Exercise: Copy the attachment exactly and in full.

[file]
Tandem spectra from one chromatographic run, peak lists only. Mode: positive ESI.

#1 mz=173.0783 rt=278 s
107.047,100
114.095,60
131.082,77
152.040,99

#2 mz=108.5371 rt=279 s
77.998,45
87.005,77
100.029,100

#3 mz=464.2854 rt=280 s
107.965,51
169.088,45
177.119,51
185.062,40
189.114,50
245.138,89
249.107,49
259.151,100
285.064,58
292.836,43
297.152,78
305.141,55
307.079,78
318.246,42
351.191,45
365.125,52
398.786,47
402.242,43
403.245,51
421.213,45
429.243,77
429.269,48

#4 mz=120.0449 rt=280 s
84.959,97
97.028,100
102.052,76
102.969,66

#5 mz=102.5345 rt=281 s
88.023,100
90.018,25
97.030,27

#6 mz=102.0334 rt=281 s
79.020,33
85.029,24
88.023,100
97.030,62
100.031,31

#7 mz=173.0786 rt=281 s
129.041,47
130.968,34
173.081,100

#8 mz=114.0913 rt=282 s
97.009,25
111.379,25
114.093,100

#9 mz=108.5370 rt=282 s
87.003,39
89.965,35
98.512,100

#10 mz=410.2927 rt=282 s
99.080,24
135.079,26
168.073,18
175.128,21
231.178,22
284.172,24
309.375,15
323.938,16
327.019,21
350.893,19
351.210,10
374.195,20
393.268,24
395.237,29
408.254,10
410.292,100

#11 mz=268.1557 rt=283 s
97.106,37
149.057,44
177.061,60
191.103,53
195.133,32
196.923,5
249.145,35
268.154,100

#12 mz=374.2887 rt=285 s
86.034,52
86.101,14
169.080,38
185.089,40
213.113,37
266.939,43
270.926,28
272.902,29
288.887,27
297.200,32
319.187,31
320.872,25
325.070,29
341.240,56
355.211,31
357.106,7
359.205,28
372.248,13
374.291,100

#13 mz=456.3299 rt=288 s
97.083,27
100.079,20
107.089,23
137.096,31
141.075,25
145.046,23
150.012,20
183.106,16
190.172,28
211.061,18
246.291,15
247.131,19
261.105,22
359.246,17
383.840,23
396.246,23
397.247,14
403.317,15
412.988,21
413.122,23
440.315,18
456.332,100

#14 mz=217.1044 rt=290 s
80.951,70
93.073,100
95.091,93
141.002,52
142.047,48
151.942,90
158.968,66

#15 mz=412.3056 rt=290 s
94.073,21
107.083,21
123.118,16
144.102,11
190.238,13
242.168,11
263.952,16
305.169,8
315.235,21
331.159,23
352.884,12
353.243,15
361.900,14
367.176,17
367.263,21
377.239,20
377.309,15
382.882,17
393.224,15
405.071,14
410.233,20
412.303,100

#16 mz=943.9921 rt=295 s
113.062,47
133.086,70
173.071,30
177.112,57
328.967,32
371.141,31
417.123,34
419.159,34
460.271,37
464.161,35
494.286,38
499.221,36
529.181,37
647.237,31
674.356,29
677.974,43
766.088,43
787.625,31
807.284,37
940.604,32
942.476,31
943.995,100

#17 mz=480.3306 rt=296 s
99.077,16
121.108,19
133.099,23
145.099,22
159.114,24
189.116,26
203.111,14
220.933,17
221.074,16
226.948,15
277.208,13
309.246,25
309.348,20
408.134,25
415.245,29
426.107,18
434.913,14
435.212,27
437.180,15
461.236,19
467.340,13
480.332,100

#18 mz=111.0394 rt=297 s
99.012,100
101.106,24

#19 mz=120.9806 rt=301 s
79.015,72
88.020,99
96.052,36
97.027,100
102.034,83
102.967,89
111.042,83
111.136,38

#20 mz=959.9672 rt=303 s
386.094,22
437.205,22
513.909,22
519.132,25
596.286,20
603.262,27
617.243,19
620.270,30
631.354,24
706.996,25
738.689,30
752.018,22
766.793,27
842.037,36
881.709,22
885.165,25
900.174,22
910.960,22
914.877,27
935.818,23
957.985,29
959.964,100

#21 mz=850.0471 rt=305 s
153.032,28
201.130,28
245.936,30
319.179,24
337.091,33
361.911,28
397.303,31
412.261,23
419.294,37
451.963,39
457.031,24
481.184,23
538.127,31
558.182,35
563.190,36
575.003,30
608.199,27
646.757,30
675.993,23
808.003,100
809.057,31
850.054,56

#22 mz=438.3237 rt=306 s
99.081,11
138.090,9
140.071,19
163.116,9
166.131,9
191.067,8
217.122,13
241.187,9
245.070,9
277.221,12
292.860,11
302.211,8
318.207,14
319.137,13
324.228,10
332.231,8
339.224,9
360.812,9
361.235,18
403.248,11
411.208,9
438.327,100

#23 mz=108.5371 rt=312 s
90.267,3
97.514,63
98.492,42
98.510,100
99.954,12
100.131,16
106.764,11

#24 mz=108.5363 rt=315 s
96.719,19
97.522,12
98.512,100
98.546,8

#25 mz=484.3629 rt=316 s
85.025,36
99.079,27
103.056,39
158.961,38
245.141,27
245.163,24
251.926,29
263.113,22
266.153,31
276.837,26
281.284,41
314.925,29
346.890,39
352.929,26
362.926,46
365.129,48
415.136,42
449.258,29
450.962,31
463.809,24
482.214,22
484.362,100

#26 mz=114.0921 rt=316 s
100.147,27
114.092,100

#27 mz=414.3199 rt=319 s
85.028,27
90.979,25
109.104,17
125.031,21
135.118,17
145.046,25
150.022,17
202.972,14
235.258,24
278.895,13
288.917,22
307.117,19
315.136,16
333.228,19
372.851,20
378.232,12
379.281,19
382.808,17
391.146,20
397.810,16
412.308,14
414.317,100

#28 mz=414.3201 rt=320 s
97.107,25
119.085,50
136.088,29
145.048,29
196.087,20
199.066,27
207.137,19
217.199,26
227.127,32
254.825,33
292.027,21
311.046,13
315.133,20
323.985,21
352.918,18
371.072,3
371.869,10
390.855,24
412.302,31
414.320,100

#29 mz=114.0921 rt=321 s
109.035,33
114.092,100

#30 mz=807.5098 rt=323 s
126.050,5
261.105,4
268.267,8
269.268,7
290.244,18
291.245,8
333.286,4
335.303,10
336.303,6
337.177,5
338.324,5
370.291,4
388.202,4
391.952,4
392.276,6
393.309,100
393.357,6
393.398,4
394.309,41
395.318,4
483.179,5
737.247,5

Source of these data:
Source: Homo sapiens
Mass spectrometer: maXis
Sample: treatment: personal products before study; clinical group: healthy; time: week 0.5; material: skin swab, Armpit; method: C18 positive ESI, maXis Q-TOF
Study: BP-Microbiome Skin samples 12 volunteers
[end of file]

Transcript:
Tandem spectra from one chromatographic run, peak lists only. Mode: positive ESI.

#1 mz=173.0783 rt=278 s
107.047,100
114.095,60
131.082,77
152.040,99

#2 mz=108.5371 rt=279 s
77.998,45
87.005,77
100.029,100

#3 mz=464.2854 rt=280 s
107.965,51
169.088,45
177.119,51
185.062,40
189.114,50
245.138,89
249.107,49
259.151,100
285.064,58
292.836,43
297.152,78
305.141,55
307.079,78
318.246,42
351.191,45
365.125,52
398.786,47
402.242,43
403.245,51
421.213,45
429.243,77
429.269,48

#4 mz=120.0449 rt=280 s
84.959,97
97.028,100
102.052,76
102.969,66

#5 mz=102.5345 rt=281 s
88.023,100
90.018,25
97.030,27

#6 mz=102.0334 rt=281 s
79.020,33
85.029,24
88.023,100
97.030,62
100.031,31

#7 mz=173.0786 rt=281 s
129.041,47
130.968,34
173.081,100

#8 mz=114.0913 rt=282 s
97.009,25
111.379,25
114.093,100

#9 mz=108.5370 rt=282 s
87.003,39
89.965,35
98.512,100

#10 mz=410.2927 rt=282 s
99.080,24
135.079,26
168.073,18
175.128,21
231.178,22
284.172,24
309.375,15
323.938,16
327.019,21
350.893,19
351.210,10
374.195,20
393.268,24
395.237,29
408.254,10
410.292,100

#11 mz=268.1557 rt=283 s
97.106,37
149.057,44
177.061,60
191.103,53
195.133,32
196.923,5
249.145,35
268.154,100

#12 mz=374.2887 rt=285 s
86.034,52
86.101,14
169.080,38
185.089,40
213.113,37
266.939,43
270.926,28
272.902,29
288.887,27
297.200,32
319.187,31
320.872,25
325.070,29
341.240,56
355.211,31
357.106,7
359.205,28
372.248,13
374.291,100

#13 mz=456.3299 rt=288 s
97.083,27
100.079,20
107.089,23
137.096,31
141.075,25
145.046,23
150.012,20
183.106,16
190.172,28
211.061,18
246.291,15
247.131,19
261.105,22
359.246,17
383.840,23
396.246,23
397.247,14
403.317,15
412.988,21
413.122,23
440.315,18
456.332,100

#14 mz=217.1044 rt=290 s
80.951,70
93.073,100
95.091,93
141.002,52
142.047,48
151.942,90
158.968,66

#15 mz=412.3056 rt=290 s
94.073,21
107.083,21
123.118,16
144.102,11
190.238,13
242.168,11
263.952,16
305.169,8
315.235,21
331.159,23
352.884,12
353.243,15
361.900,14
367.176,17
367.263,21
377.239,20
377.309,15
382.882,17
393.224,15
405.071,14
410.233,20
412.303,100

#16 mz=943.9921 rt=295 s
113.062,47
133.086,70
173.071,30
177.112,57
328.967,32
371.141,31
417.123,34
419.159,34
460.271,37
464.161,35
494.286,38
499.221,36
529.181,37
647.237,31
674.356,29
677.974,43
766.088,43
787.625,31
807.284,37
940.604,32
942.476,31
943.995,100

#17 mz=480.3306 rt=296 s
99.077,16
121.108,19
133.099,23
145.099,22
159.114,24
189.116,26
203.111,14
220.933,17
221.074,16
226.948,15
277.208,13
309.246,25
309.348,20
408.134,25
415.245,29
426.107,18
434.913,14
435.212,27
437.180,15
461.236,19
467.340,13
480.332,100

#18 mz=111.0394 rt=297 s
99.012,100
101.106,24

#19 mz=120.9806 rt=301 s
79.015,72
88.020,99
96.052,36
97.027,100
102.034,83
102.967,89
111.042,83
111.136,38

#20 mz=959.9672 rt=303 s
386.094,22
437.205,22
513.909,22
519.132,25
596.286,20
603.262,27
617.243,19
620.270,30
631.354,24
706.996,25
738.689,30
752.018,22
766.793,27
842.037,36
881.709,22
885.165,25
900.174,22
910.960,22
914.877,27
935.818,23
957.985,29
959.964,100

#21 mz=850.0471 rt=305 s
153.032,28
201.130,28
245.936,30
319.179,24
337.091,33
361.911,28
397.303,31
412.261,23
419.294,37
451.963,39
457.031,24
481.184,23
538.127,31
558.182,35
563.190,36
575.003,30
608.199,27
646.757,30
675.993,23
808.003,100
809.057,31
850.054,56

#22 mz=438.3237 rt=306 s
99.081,11
138.090,9
140.071,19
163.116,9
166.131,9
191.067,8
217.122,13
241.187,9
245.070,9
277.221,12
292.860,11
302.211,8
318.207,14
319.137,13
324.228,10
332.231,8
339.224,9
360.812,9
361.235,18
403.248,11
411.208,9
438.327,100

#23 mz=108.5371 rt=312 s
90.267,3
97.514,63
98.492,42
98.510,100
99.954,12
100.131,16
106.764,11

#24 mz=108.5363 rt=315 s
96.719,19
97.522,12
98.512,100
98.546,8

#25 mz=484.3629 rt=316 s
85.025,36
99.079,27
103.056,39
158.961,38
245.141,27
245.163,24
251.926,29
263.113,22
266.153,31
276.837,26
281.284,41
314.925,29
346.890,39
352.929,26
362.926,46
365.129,48
415.136,42
449.258,29
450.962,31
463.809,24
482.214,22
484.362,100

#26 mz=114.0921 rt=316 s
100.147,27
114.092,100

#27 mz=414.3199 rt=319 s
85.028,27
90.979,25
109.104,17
125.031,21
135.118,17
145.046,25
150.022,17
202.972,14
235.258,24
278.895,13
288.917,22
307.117,19
315.136,16
333.228,19
372.851,20
378.232,12
379.281,19
382.808,17
391.146,20
397.810,16
412.308,14
414.317,100

#28 mz=414.3201 rt=320 s
97.107,25
119.085,50
136.088,29
145.048,29
196.087,20
199.066,27
207.137,19
217.199,26
227.127,32
254.825,33
292.027,21
311.046,13
315.133,20
323.985,21
352.918,18
371.072,3
371.869,10
390.855,24
412.302,31
414.320,100

#29 mz=114.0921 rt=321 s
109.035,33
114.092,100

#30 mz=807.5098 rt=323 s
126.050,5
261.105,4
268.267,8
269.268,7
290.244,18
291.245,8
333.286,4
335.303,10
336.303,6
337.177,5
338.324,5
370.291,4
388.202,4
391.952,4
392.276,6
393.309,100
393.357,6
393.398,4
394.309,41
395.318,4
483.179,5
737.247,5

Source of these data:
Source: Homo sapiens
Mass spectrometer: maXis
Sample: treatment: personal products before study; clinical group: healthy; time: week 0.5; material: skin swab, Armpit; method: C18 positive ESI, maXis Q-TOF
Study: BP-Microbiome Skin samples 12 volunteers